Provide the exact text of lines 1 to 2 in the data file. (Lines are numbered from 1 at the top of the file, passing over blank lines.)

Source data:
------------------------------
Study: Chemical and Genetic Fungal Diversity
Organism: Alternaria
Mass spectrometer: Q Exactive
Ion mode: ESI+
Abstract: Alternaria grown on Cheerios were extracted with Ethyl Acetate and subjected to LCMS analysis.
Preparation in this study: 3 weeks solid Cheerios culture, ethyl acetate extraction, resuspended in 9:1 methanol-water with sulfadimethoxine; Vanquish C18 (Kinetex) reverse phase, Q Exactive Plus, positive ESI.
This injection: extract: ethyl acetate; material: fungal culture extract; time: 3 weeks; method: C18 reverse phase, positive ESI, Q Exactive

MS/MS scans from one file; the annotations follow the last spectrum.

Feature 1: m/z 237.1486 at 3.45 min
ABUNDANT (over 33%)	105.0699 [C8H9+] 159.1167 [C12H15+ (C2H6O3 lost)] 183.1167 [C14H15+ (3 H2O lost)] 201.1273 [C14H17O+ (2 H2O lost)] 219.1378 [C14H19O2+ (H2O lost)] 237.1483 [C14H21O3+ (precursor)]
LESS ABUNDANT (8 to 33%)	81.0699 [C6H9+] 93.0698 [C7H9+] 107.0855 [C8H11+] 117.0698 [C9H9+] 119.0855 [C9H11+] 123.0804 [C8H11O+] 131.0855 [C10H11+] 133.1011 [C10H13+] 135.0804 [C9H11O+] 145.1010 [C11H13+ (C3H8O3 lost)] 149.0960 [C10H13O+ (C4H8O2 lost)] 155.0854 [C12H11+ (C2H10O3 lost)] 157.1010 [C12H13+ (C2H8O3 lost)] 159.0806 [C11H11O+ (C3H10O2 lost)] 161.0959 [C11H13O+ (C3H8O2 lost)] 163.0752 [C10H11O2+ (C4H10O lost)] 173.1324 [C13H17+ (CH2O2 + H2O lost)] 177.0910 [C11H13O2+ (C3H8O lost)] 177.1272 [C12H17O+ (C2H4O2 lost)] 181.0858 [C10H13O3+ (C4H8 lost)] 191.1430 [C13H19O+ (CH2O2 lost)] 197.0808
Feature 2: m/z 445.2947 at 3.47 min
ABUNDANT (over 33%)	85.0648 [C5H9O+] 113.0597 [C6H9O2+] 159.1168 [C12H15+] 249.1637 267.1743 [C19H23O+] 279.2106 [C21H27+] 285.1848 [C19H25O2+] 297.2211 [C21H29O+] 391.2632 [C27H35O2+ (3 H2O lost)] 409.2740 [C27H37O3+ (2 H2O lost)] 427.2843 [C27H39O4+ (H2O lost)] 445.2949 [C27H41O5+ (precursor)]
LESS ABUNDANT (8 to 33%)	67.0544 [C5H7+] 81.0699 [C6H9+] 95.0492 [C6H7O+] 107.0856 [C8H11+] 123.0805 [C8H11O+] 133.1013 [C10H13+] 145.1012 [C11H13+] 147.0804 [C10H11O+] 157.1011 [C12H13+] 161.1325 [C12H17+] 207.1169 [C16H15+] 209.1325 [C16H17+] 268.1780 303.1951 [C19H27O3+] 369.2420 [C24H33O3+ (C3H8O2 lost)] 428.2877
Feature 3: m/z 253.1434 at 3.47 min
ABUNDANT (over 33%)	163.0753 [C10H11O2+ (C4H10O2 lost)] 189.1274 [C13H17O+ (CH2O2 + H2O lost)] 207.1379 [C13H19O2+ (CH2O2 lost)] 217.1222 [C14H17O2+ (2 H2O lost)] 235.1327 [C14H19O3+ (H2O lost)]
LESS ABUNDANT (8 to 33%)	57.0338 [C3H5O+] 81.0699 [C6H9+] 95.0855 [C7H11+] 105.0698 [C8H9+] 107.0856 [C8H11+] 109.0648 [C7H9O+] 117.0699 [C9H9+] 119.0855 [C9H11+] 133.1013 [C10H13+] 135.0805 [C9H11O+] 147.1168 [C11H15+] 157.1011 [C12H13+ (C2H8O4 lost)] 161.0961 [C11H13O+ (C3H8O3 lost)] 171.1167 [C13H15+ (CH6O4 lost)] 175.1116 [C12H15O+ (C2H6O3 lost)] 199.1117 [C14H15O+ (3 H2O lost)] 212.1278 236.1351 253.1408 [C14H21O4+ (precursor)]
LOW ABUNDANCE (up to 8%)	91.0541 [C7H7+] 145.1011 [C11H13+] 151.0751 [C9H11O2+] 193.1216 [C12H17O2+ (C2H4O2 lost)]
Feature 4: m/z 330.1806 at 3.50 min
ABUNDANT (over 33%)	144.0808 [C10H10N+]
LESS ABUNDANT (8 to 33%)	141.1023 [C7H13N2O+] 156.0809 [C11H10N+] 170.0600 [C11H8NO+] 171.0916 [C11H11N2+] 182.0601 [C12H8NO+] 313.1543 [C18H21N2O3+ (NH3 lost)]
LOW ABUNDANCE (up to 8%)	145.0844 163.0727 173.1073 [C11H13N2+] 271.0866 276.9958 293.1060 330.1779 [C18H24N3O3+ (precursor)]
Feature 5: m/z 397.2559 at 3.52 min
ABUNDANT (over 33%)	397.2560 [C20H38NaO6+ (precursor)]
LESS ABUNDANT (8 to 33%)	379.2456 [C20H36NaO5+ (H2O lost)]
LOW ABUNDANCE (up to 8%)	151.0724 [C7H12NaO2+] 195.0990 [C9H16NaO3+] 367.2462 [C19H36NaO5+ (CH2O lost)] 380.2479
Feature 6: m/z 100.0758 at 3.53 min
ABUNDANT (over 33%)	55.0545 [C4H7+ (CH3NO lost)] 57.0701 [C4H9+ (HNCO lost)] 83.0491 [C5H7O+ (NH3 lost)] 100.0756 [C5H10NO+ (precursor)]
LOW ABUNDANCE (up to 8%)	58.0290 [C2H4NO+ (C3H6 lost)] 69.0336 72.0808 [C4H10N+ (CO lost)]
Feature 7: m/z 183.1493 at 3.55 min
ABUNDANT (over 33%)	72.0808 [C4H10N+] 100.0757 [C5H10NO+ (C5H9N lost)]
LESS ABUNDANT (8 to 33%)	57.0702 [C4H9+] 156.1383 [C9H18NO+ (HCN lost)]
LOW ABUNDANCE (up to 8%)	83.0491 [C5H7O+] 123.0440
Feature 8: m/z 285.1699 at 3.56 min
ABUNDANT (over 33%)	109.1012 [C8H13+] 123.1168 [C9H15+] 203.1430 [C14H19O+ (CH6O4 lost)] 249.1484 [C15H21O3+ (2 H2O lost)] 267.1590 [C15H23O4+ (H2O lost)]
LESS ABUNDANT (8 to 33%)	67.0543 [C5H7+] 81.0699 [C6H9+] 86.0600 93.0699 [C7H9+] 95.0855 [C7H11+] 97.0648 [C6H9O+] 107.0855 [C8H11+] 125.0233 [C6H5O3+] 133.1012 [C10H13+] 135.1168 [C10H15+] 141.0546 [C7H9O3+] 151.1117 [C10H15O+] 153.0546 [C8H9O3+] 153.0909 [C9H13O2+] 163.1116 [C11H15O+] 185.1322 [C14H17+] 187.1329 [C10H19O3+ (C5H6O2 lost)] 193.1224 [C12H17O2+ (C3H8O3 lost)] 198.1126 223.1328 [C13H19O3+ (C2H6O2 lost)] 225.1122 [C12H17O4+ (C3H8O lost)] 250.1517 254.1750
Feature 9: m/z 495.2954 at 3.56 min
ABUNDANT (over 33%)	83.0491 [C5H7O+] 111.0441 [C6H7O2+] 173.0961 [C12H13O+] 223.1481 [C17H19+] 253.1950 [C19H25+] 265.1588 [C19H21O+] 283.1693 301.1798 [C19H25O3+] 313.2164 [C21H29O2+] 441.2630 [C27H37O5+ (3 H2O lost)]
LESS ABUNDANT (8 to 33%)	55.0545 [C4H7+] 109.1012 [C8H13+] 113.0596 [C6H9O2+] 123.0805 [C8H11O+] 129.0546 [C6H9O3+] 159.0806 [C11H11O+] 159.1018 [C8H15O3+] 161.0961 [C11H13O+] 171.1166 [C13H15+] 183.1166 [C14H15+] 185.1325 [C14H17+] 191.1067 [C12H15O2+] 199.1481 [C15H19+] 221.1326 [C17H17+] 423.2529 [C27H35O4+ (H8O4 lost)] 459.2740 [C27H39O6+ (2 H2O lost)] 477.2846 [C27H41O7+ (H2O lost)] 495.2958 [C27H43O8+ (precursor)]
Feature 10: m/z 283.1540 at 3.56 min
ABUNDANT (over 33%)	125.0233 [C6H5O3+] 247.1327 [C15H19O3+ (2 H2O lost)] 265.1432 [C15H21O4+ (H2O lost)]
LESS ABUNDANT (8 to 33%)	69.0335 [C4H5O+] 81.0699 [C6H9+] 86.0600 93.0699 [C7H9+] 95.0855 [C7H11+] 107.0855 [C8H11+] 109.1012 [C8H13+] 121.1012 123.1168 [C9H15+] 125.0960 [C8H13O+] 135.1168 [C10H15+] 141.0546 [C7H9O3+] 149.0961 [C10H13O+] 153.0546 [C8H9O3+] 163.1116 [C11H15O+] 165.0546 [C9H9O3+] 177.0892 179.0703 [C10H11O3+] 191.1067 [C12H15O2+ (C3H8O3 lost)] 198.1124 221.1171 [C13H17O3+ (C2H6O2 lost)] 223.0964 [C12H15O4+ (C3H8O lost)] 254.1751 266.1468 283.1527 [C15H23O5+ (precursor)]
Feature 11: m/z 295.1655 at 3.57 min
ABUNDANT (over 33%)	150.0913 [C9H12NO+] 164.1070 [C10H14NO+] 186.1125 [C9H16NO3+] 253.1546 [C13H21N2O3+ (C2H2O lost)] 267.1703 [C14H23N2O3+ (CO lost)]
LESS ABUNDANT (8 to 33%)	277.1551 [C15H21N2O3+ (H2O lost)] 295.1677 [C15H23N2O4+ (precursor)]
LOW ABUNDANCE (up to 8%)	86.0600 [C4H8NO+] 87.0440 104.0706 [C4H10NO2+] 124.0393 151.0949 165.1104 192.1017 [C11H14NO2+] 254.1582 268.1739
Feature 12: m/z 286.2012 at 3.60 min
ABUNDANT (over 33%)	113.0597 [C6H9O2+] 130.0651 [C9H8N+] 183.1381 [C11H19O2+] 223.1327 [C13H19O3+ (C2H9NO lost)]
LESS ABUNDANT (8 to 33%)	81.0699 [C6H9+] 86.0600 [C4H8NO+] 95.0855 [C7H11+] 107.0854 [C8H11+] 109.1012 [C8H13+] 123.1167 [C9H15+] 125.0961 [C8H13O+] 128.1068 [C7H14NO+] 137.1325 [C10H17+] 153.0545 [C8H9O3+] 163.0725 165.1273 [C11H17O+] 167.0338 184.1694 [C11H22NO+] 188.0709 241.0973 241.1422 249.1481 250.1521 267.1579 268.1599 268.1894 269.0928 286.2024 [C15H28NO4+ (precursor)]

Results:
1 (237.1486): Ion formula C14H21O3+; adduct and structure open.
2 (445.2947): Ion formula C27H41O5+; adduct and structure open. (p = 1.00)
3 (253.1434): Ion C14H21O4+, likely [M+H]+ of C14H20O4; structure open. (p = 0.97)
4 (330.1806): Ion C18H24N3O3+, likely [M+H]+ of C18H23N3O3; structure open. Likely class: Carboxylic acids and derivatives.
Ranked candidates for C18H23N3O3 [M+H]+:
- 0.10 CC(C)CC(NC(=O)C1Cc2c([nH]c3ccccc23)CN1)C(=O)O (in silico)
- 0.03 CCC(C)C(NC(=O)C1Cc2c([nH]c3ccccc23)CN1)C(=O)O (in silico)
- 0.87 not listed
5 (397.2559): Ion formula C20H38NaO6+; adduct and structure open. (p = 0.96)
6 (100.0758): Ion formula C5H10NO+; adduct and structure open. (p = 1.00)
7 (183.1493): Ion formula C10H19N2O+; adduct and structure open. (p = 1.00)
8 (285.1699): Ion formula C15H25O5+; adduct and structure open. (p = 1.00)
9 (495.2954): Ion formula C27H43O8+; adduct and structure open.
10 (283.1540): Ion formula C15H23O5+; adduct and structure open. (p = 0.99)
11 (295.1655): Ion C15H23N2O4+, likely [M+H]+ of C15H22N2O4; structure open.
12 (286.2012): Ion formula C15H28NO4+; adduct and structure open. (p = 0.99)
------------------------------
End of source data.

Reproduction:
Study: Chemical and Genetic Fungal Diversity
Organism: Alternaria